Peter Singer

Peter Singer is a professor of bioethics at Princeton University. His 1975 book Animal Liberation was a touchstone for the animal rights movement. A selection of his many books include: Practical Ethics, How Are We To Live? Ethics in an Age of Self-Interest, One World: The Ethics of Globalization, The Ethics of What We Eat: Why Food Choice Matters, and The President of Good and Evil: Questioning The Ethics of George W. Bush. Singer's most recent book, The Life You Can Save: Acting Now to End World Poverty, is now available.

Articles by this author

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Tuesday, September 06, 2016
Japan's Notorious Dolphin Hunt Is Where the World's Aquariums Shop
The notorious annual dolphin hunt got underway last week in the small Japanese town of Taiji. During the six-month hunting season, terrified dolphins are violently herded into a narrow cove. Most are slaughtered — but scores of “good-looking” ones are captured and shipped off to aquariums. The...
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Monday, August 05, 2013
The World's First Cruelty-Free Hamburger
Eighty years ago, Winston Churchill looked forward to the day when "we shall escape the absurdity of growing a whole chicken in order to eat the breast or wing, by growing these par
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Sunday, January 29, 2012
Are We Ready for a ‘Morality Pill’?
Last October, in Foshan, China, a 2-year-old girl was run over by a van. The driver did not stop. Over the next seven minutes, more than a dozen people walked or bicycled past the injured child. A second truck ran over her. Eventually, a woman pulled her to the side, and her mother arrived. The child died in a hospital. The entire scene was captured on video and caused an uproar when it was shown by a television station and posted online. A similar event occurred in London in 2004, as have others, far from the lens of a video camera.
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Thursday, September 15, 2011
Can We Increase Gross National Happiness?
The small Himalayan kingdom of Bhutan is known internationally for two things: high visa fees, which reduce the influx of tourists, and its policy of promoting “gross national happiness” instead of economic growth. The two are related: more tourists might boost the economy, but they would damage Bhutan’s environment and culture, and so reduce happiness in the long run.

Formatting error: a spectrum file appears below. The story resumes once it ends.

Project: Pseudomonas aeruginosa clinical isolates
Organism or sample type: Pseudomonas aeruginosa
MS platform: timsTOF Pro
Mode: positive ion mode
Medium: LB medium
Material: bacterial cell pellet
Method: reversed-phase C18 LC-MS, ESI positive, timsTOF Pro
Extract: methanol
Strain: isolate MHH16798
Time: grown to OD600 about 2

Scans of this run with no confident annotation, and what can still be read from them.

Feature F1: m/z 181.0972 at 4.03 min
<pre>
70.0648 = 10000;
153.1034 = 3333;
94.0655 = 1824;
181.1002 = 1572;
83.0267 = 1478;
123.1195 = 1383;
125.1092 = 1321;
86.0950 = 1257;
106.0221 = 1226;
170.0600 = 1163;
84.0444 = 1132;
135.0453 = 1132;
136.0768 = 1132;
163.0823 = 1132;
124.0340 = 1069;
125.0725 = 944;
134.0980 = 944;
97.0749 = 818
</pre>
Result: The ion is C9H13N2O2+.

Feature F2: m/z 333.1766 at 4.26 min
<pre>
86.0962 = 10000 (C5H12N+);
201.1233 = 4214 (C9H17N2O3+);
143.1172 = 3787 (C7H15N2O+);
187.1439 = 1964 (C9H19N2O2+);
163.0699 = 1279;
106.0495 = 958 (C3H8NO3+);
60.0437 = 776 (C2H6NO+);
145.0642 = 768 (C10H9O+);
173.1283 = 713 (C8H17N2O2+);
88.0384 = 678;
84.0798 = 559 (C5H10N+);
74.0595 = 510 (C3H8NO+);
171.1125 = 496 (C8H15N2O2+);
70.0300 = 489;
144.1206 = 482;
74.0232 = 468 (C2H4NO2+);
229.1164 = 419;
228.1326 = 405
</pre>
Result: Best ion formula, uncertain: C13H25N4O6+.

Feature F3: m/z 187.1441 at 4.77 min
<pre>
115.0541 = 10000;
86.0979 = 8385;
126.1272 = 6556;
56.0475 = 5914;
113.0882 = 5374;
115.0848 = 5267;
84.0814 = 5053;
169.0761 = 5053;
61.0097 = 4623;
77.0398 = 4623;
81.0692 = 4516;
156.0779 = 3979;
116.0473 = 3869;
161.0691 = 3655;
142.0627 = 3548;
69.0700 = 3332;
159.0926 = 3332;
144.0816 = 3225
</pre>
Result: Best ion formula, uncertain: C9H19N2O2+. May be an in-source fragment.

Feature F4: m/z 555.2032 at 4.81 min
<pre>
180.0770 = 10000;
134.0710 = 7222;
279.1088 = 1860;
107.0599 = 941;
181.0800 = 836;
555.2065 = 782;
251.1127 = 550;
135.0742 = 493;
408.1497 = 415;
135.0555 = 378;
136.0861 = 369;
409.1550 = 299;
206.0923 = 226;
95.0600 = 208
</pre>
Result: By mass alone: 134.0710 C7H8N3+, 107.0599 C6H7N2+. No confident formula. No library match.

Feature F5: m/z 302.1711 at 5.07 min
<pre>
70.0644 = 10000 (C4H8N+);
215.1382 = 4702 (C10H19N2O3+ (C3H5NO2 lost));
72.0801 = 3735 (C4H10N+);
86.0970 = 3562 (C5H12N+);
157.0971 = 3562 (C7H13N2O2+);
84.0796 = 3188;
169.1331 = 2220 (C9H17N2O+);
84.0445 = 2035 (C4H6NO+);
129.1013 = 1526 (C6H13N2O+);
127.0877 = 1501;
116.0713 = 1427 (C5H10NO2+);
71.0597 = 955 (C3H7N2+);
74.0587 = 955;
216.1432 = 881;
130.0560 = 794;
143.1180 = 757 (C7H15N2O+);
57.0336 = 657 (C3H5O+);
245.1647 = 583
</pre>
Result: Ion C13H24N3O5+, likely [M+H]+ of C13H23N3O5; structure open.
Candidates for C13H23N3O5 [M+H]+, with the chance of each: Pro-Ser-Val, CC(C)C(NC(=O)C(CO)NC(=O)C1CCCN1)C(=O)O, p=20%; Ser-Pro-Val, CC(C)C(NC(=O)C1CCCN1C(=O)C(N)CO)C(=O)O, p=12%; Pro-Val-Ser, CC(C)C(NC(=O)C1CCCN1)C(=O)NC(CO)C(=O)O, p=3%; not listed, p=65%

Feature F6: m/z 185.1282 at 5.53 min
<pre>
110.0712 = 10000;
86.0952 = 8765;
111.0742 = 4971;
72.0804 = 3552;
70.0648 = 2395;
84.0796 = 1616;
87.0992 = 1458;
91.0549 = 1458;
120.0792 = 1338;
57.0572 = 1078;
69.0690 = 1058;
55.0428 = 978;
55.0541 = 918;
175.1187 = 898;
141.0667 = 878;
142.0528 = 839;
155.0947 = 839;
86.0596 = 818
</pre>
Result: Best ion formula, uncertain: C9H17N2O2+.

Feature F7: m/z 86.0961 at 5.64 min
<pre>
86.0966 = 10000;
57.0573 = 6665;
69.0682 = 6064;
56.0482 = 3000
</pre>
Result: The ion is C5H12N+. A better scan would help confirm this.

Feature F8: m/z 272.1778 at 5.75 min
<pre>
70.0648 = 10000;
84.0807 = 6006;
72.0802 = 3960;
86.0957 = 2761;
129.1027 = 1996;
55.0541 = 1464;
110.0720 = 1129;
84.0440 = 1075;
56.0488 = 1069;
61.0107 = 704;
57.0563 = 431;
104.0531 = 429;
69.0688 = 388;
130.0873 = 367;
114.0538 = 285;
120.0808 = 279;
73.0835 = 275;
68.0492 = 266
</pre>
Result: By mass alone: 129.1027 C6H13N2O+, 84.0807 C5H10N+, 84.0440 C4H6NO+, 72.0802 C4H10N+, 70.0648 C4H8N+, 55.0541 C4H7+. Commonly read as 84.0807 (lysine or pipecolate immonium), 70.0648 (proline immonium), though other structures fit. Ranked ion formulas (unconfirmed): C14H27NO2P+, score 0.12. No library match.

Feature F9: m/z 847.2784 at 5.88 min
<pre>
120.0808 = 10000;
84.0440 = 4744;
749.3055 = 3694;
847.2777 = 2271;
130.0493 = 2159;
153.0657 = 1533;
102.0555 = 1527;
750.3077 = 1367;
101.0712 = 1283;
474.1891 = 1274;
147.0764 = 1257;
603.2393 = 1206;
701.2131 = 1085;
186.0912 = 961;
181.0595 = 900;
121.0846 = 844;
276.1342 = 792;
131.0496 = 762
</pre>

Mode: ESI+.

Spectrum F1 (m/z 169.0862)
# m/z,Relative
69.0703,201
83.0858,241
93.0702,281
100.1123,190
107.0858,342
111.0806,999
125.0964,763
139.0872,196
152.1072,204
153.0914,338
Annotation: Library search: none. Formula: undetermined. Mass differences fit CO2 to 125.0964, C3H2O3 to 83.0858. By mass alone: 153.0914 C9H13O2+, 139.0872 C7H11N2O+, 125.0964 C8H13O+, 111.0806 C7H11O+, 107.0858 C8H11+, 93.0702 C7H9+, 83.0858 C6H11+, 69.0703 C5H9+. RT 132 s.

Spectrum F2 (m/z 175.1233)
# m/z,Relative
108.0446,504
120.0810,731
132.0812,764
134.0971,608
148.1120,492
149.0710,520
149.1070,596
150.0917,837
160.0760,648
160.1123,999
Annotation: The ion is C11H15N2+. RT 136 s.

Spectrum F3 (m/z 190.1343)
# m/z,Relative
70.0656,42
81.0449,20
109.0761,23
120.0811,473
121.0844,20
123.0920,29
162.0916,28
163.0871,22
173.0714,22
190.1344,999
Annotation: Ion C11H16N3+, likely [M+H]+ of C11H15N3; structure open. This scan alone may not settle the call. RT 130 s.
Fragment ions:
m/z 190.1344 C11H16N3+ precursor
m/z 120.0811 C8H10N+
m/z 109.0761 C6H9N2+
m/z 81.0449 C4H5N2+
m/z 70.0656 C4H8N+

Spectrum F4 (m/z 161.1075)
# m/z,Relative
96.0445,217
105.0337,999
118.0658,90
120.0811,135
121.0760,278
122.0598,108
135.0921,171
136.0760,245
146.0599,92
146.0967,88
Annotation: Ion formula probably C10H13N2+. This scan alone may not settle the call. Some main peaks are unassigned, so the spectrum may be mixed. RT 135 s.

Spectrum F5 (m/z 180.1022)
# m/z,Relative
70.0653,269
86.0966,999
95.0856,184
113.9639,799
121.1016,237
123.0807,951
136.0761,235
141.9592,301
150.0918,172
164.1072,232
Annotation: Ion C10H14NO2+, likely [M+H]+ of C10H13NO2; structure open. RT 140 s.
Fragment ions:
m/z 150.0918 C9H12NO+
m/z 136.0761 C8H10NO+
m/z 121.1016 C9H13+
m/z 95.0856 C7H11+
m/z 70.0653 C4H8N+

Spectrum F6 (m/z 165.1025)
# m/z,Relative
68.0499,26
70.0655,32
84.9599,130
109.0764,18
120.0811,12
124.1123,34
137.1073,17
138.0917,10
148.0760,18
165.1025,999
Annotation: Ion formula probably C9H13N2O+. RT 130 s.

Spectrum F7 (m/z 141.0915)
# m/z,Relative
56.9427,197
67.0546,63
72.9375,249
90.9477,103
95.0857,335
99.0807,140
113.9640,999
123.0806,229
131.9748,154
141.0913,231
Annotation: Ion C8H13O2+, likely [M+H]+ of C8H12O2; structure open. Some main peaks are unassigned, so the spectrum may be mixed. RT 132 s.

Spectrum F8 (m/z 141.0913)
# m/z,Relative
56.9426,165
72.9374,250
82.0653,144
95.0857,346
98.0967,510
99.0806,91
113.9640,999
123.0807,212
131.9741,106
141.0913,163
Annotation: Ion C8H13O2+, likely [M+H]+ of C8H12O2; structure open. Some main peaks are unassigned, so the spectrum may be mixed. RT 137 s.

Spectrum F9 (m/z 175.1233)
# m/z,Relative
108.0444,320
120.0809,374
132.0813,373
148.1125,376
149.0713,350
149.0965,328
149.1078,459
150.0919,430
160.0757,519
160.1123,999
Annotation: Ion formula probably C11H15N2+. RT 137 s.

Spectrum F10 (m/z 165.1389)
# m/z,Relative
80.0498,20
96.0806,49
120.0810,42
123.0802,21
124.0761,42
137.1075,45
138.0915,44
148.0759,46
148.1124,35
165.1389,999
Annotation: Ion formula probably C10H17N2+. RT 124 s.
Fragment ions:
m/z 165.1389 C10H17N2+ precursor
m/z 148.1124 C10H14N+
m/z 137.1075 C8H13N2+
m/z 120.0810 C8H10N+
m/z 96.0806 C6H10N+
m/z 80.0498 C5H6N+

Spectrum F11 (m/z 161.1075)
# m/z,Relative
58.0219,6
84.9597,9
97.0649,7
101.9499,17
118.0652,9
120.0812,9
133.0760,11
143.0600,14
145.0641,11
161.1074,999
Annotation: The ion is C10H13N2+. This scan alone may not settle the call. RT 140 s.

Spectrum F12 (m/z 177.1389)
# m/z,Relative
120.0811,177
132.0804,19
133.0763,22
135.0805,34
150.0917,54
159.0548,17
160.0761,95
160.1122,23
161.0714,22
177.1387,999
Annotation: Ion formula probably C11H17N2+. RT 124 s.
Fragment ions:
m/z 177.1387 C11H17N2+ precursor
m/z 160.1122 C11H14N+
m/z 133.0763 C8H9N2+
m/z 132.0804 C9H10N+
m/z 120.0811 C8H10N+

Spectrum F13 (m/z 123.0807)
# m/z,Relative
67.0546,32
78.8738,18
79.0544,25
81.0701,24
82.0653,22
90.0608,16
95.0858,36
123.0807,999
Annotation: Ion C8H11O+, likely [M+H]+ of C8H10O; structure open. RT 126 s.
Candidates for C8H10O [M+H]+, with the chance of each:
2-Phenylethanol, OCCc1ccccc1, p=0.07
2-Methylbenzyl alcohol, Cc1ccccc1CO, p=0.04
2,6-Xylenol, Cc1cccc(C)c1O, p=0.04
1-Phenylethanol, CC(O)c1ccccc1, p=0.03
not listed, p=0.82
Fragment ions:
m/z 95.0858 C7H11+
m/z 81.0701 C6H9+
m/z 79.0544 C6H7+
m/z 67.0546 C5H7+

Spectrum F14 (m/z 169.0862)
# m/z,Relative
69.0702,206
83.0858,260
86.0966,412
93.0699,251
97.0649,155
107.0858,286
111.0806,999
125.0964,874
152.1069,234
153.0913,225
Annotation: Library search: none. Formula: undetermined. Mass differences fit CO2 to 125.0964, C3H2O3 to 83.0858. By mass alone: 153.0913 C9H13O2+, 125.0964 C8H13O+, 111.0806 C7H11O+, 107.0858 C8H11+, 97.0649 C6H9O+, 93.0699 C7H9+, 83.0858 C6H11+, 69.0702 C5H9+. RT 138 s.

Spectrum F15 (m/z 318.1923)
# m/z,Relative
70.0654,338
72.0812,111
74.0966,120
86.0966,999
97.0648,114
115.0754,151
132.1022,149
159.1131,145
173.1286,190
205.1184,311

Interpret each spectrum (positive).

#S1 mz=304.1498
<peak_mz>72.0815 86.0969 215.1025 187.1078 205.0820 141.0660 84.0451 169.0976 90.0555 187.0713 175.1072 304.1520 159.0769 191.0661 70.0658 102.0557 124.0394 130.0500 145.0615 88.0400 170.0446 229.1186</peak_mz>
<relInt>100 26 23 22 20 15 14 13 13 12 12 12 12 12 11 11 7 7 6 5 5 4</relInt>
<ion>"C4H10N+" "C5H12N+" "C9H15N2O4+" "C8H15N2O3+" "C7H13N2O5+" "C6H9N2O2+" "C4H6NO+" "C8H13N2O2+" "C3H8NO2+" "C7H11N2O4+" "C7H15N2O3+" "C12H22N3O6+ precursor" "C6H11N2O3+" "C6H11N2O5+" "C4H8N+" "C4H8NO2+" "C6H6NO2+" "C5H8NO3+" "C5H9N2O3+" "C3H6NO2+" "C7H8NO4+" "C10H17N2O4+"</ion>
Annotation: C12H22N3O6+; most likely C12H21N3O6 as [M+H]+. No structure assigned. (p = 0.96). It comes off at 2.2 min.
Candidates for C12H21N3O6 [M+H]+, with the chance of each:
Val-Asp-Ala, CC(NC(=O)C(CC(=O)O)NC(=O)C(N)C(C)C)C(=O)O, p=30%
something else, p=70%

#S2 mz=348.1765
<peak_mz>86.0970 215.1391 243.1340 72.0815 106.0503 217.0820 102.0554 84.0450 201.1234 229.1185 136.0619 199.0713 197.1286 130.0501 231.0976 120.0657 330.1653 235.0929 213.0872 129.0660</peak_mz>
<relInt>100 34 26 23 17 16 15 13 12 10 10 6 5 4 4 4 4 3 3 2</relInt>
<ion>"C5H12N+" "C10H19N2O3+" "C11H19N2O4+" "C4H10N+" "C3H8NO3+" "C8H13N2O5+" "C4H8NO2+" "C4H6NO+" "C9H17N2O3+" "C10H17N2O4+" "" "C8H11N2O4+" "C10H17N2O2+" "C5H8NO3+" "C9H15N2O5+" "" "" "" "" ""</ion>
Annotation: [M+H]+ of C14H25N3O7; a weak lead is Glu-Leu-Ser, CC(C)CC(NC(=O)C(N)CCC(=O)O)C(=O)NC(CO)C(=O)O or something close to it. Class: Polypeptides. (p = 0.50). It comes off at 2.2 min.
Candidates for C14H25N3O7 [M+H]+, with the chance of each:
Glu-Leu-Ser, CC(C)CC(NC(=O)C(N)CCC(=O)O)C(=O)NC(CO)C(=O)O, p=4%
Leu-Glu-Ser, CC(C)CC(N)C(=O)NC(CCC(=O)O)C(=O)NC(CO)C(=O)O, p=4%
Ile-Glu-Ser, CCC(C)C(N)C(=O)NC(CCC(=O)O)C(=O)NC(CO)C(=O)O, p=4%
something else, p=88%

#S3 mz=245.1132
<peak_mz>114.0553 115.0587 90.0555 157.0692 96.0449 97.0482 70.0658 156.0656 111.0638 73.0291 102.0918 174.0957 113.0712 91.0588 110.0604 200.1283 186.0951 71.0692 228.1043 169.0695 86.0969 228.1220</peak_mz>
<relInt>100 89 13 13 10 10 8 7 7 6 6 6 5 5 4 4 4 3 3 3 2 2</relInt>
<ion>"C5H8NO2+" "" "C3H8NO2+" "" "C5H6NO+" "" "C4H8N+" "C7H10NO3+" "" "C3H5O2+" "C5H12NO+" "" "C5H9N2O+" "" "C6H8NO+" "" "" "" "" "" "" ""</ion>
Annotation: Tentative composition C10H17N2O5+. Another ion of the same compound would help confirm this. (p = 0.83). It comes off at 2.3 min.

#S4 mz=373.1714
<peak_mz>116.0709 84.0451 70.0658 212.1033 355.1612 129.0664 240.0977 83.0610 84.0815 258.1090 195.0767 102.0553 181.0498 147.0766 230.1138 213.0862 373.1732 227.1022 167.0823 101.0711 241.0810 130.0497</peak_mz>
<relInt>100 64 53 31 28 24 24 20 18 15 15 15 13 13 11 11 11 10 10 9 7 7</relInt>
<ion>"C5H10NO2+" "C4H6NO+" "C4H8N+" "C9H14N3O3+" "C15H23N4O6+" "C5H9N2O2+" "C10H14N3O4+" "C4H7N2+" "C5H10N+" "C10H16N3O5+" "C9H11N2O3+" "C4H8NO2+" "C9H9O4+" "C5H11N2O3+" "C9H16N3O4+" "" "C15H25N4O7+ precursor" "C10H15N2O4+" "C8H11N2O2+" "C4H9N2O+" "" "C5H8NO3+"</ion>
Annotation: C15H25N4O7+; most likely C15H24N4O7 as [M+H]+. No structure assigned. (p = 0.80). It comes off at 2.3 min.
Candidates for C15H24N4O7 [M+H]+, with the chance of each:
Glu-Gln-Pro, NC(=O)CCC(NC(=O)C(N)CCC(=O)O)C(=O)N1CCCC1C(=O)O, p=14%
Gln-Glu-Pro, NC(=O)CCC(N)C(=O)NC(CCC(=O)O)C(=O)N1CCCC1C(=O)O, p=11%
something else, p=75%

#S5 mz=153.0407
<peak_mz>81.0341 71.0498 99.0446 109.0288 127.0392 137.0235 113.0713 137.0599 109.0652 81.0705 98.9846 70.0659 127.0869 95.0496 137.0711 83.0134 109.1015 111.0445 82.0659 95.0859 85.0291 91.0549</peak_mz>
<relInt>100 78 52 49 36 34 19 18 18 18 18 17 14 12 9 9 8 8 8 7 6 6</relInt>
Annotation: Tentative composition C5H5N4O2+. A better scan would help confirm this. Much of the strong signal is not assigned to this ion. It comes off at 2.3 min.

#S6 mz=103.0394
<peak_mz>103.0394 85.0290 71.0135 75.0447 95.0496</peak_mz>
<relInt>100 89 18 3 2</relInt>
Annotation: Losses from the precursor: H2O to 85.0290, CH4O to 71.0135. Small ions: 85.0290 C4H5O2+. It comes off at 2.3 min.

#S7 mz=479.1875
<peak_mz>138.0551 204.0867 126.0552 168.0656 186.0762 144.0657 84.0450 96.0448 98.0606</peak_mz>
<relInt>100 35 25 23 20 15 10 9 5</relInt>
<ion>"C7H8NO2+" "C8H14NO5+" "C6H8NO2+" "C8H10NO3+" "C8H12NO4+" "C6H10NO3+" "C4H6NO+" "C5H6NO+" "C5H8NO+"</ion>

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Thursday, July 14, 2011
Moral Progress and Animal Welfare
Mahatma Gandhi acutely observed that “the greatness of a nation and its moral progress can be judged by the way its animals are treated.” To seek to reduce the suffering of those who are completely under one’s domination, and unable to fight back, is truly a mark of a civilized society.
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Sunday, February 13, 2011
Tiger Mothers or Elephant Mothers?
MELBOURNE – Many years ago, my wife and I were driving somewhere with our three young daughters in the back, when one of them suddenly asked: “Would you rather that we were clever or that we were happy?”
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Tuesday, September 14, 2010
If Fish Could Scream
When I was a child, my father used to take me for walks, often along a river or by the sea. We would pass people fishing, perhaps reeling in their lines with struggling fish hooked at the end of them. Once I saw a man take a small fish out of a bucket and impale it, still wriggling, on an empty hook to use as bait.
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Monday, March 08, 2010
Let Wild Animals Be Wild
Last month, at the Sea World amusement park in Florida, a whale grabbed a trainer, Dawn Brancheau, pulled her underwater, and thrashed about with her. By the time rescuers arrived, Brancheau was dead.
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Monday, June 22, 2009
Putting Ethics Before Profits
Something new is happening at Harvard Business School . As graduation nears for the first class to complete their MBA since the onset of the global financial crisis, students are circulating an oath that commits them to pursue their work "in an ethical manner"; "to strive to create sustainable economic, social, and environmental prosperity worldwide"; and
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Tuesday, May 26, 2009
The Value of a Pale Blue Dot
The eighteenth-century German philosopher Immanuel Kant wrote: "Two things fill the heart with ever renewed and increasing awe and reverence, the more often and more steadily we meditate upon them: the starry firmament above and the moral law within."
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